State v. Teas

Decision Date20 August 2019
Docket NumberNo. 51098-7-II,51098-7-II
Citation447 P.3d 606
CourtWashington Court of Appeals
Parties STATE of Washington, Respondent, v. Jeremiah Allen TEAS, Appellant.

Sara Sofia Taboada, Washington Appellate Project, 1511 3rd Ave. Ste. 610, Seattle, WA, 98101-3647, for Appellant(s)

Rachael Rogers, Clark County Prosecuting Attorney's Offi., P.O. Box 5000, Vancouver, WA, 98666-5000, for Respondent(s)


Lee, J.

¶ 1 Jeremiah A. Teas appeals his conviction for first degree rape by forcible compulsion, arguing that (1) the prosecutor engaged in numerous instances of misconduct, (2) the trial court abused its discretion in refusing to give his requested consent instruction, and (3) his sentence under Washington's Persistent Offender Accountability Act (POAA) constitutes cruel punishment under article I, section 14 of the Washington Constitution. We disagree and affirm.


¶ 2 R.C.1 posted an advertisement offering massage services under the "Escorts" category of an online forum. 3 Verbatim Report of Proceedings (VRP) (Sept. 12, 2017) at 287. Teas, who was 39 years old at the time, responded to the advertisement and arranged for R.C. to give him a massage at R.C.'s apartment. When Teas arrived at R.C.'s apartment, she led him into her bedroom and closed the door behind them. R.C. bent over to place her cellphone on the bedside table, at which point, Teas jumped on her back, held a pocketknife blade to her throat, and said he was going to rape her.

¶ 3 R.C. told Teas that she would "do whatever he wanted" if he put the blade away. 3 VRP (Sept. 12, 2017) at 297. Teas put the blade away and had sexual intercourse with R.C. for a couple of minutes. Teas had difficulty maintaining an erection, so R.C. suggested that she get lubricant to help. Teas agreed, and R.C. walked toward the bedroom door. Teas intercepted R.C. at the bedroom door and instructed her not to leave the bedroom. R.C. struggled with Teas at the door, pushed the door open, and ran screaming toward her roommate's bedroom. R.C. hid in her roommate's bedroom until R.C. looked out the window and saw Teas exiting the front of her apartment building. R.C. contacted law enforcement.

¶ 4 Teas left his knife and hat in R.C.'s bedroom. The knife handle later tested positive for both R.C.'s and Teas's deoxyribonucleic acid (DNA) profiles. A sample swab of the hat also matched Teas's DNA profile. And samples taken from stains found on R.C.'s bedsheets matched Teas's DNA profile. The samples taken from R.C.'s bedsheets tested negative for the presence of blood. Law enforcement later detained Teas, and he claimed that he was nowhere near R.C.'s apartment but was only in the area visiting a friend.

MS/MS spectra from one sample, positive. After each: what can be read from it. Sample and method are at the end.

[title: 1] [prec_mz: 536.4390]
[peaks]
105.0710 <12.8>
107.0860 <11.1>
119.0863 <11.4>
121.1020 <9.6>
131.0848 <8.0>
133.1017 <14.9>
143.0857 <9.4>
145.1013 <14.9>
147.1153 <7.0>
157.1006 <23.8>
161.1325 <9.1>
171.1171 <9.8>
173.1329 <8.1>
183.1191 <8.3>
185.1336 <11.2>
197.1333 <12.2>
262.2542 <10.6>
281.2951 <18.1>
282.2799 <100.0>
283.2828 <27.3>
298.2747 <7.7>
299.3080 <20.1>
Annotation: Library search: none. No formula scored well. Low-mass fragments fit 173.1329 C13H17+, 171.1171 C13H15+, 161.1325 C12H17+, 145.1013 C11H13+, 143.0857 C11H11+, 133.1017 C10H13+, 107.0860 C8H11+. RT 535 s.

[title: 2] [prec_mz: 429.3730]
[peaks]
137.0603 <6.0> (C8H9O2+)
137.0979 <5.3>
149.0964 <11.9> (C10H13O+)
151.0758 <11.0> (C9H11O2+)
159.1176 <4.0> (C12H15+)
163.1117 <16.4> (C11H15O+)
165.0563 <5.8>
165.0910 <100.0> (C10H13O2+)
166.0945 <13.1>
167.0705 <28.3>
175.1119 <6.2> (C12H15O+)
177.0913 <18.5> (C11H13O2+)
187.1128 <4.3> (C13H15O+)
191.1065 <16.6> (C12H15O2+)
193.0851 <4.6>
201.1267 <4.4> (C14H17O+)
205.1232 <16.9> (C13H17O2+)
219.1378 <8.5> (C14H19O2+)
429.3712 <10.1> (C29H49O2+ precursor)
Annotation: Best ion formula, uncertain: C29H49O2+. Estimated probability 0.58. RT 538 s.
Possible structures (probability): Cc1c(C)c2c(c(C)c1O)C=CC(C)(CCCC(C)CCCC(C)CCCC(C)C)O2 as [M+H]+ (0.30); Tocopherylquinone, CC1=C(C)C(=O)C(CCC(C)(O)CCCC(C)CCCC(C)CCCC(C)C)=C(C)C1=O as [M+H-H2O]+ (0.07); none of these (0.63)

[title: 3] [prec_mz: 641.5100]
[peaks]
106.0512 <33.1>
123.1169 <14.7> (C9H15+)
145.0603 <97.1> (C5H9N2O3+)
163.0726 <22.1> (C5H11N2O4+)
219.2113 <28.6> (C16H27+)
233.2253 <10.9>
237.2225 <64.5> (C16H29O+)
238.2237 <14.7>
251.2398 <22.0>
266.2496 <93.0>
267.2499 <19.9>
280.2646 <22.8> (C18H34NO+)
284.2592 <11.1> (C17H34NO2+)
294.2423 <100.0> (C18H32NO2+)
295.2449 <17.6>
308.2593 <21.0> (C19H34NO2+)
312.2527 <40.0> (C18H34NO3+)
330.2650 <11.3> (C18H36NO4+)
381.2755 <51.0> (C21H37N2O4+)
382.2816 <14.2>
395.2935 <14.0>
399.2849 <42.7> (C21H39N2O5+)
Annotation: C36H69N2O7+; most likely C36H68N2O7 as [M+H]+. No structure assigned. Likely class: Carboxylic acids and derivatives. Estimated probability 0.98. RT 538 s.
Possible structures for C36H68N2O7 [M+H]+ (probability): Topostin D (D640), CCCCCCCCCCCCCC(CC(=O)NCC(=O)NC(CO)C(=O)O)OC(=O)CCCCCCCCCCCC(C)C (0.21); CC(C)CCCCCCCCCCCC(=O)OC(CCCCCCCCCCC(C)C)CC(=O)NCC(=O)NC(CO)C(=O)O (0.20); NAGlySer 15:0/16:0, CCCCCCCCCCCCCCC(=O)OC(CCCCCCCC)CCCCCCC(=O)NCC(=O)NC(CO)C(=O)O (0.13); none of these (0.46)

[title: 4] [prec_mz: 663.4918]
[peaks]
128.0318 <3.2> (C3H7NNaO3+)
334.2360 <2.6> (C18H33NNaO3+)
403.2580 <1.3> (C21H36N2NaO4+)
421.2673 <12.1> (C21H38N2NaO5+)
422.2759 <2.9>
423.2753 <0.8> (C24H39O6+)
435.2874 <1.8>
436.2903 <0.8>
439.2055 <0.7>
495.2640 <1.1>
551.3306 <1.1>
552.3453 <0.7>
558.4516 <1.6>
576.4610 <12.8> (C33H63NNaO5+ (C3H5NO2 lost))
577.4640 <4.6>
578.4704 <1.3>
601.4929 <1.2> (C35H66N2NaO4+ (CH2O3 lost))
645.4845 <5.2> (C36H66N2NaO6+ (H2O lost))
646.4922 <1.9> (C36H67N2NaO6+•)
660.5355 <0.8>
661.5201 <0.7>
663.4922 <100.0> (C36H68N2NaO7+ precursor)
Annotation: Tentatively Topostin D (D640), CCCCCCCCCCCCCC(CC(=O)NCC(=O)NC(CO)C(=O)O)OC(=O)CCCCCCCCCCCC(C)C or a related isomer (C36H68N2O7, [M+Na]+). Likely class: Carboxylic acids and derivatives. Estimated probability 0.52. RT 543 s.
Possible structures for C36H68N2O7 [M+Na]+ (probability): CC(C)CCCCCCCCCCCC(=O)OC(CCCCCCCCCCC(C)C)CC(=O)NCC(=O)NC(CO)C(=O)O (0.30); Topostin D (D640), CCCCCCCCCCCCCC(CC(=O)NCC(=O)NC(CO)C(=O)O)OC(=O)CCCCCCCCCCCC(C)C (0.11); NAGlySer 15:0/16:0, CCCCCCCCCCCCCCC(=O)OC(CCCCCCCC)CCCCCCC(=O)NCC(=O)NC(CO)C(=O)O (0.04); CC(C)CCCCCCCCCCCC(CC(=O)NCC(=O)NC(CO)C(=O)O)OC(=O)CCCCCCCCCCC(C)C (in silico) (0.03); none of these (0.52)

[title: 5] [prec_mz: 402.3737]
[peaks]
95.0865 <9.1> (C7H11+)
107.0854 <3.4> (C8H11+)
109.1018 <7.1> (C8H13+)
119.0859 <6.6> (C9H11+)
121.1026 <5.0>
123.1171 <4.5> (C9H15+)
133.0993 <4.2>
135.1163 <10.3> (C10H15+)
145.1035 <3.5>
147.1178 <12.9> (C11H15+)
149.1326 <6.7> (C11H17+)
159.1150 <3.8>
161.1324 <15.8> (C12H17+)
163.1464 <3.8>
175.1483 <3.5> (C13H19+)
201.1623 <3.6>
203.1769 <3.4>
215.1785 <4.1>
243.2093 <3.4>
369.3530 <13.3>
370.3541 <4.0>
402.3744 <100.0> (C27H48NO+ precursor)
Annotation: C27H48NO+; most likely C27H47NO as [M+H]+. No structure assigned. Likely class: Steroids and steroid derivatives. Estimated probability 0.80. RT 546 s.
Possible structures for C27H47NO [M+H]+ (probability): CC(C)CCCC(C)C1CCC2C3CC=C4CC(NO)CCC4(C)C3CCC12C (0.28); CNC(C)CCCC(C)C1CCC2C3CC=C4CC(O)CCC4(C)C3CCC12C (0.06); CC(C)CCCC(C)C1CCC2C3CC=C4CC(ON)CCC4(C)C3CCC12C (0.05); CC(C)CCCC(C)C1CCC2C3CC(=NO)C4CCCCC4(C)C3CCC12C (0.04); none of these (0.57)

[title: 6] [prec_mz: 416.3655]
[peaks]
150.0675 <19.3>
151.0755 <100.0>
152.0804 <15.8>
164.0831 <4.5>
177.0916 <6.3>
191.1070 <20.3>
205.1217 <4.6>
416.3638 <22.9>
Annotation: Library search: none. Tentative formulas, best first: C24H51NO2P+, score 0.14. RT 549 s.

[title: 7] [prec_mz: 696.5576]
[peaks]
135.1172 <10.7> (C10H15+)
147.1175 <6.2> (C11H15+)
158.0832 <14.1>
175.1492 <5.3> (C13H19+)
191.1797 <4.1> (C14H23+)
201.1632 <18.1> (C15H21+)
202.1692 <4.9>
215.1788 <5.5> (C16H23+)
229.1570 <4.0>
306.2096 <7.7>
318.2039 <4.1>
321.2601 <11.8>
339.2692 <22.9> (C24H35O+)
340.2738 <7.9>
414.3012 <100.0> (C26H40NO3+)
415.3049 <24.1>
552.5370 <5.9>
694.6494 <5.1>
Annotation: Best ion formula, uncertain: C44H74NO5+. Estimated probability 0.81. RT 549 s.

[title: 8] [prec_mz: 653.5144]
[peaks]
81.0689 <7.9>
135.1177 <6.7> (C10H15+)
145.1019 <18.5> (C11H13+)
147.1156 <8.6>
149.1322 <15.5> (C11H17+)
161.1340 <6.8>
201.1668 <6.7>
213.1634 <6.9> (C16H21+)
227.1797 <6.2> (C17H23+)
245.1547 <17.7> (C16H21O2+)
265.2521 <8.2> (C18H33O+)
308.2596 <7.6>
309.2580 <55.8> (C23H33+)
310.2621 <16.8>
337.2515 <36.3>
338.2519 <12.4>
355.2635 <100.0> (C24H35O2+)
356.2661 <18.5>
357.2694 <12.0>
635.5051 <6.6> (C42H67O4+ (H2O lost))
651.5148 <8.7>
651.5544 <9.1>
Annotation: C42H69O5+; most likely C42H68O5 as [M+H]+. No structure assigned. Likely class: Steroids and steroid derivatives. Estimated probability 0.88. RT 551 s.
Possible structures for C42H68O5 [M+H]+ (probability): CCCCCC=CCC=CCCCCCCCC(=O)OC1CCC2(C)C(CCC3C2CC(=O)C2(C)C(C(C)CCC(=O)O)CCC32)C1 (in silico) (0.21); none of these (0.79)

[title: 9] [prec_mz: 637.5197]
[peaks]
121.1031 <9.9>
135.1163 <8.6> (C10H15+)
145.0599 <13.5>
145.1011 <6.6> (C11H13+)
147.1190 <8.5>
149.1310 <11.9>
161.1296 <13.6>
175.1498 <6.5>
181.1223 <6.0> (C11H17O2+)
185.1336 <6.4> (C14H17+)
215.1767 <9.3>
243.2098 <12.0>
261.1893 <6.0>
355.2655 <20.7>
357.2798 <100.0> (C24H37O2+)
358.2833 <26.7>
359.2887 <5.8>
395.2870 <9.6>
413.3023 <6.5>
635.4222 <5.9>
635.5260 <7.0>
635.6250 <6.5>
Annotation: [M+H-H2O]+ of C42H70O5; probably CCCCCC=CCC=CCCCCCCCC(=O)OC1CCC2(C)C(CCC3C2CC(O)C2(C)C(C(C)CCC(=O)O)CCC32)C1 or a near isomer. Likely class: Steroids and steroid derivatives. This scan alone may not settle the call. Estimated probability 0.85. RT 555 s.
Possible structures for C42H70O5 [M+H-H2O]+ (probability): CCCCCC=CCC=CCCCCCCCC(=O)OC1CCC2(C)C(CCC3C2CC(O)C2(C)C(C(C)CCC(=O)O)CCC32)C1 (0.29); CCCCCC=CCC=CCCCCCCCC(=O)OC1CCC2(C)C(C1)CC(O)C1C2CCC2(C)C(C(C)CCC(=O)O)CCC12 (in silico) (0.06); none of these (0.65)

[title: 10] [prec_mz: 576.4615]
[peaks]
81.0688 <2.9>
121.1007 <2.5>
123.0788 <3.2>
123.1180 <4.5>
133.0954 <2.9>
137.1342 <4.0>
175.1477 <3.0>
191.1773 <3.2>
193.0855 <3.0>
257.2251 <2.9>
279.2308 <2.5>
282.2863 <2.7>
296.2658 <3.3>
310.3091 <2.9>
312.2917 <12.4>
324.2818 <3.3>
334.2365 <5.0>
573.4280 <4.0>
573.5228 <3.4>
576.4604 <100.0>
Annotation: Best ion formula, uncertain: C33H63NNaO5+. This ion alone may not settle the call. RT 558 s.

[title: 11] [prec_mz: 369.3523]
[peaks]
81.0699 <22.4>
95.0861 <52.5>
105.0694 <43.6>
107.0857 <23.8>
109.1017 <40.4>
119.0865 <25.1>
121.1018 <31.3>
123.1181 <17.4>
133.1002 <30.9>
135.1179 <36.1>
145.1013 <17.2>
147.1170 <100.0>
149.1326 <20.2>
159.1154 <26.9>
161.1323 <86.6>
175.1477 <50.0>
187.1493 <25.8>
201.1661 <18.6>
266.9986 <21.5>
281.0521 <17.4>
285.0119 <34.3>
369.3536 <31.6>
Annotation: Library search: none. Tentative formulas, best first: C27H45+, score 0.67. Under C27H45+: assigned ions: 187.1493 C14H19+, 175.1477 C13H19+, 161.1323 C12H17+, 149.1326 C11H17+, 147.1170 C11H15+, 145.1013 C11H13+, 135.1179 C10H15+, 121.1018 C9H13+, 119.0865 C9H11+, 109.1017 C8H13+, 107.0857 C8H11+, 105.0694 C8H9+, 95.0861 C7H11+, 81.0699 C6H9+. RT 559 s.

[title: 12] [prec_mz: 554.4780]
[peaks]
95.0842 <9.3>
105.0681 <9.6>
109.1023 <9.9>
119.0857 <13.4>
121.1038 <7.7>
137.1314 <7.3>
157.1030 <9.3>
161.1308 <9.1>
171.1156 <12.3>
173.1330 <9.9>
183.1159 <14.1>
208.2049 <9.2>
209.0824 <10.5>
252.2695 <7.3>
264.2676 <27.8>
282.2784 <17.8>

1. Witness Testimony

¶ 5 The State charged Teas with one count of first degree rape by forcible compulsion. At trial, R.C., law enforcement, including Deputy Richard Osborne of the Clark County Sheriff's Office, and a forensic scientist with the Washington State crime laboratory testified to the facts discussed above.

¶ 6 R.C. testified that after Teas put his knife away, he asked her to kiss him and perform oral sex on him. R.C. said no to both requests. On cross-examination, R.C. admitted that she was not a licensed massage therapist.

¶ 7 The sexual assault examination nurse who examined R.C. testified that R.C. told her the same facts detailed above, except R.C. told her that Teas suggested the lubricant, not R.C.

¶ 8 Teas also testified and denied having sexual intercourse with R.C. According to Teas, he only expected to receive a "happy ending" massage from R.C. 5 VRP (Sept. 13, 2017) at 673. Teas stated that R.C. had asked him to take off his pants, and that he pulled them down to his mid-thigh. R.C. then "proceeded to take off her pants that she was wearing." 5 VRP (Sept. 13, 2017) at 657. Teas asked R.C. if she would kiss him or perform oral sex on him. R.C. said no to both requests. Teas "was trying—having some problems trying to become erect and she had said, ‘Well, we need to have a condom on because I am not on any birth control.’ " 5 VRP (Sept. 13, 2017) at 658. R.C. then gave Teas a condom that she had stored in the desk next to her bed. Teas still had difficulty maintaining an erection, and R.C. "proceeded to ask if she could get some lube, hence, ask for a penis pump to help [him] become erect because [he] was having trouble[ ] with it." 5 VRP (Sept. 13, 2017) at 658. At this point, he reached into his pocket to give R.C. money and accidentally displayed the knife he had kept in his pocket. R.C. ran away screaming at the sight of the knife, and Teas quickly left the apartment.

¶ 9 On cross-examination, Teas repeatedly denied that he expected to receive any service other than a massage from R.C. He also claimed that the two never had sexual intercourse because he was unable to maintain an erection.

2. Request for Consent Instruction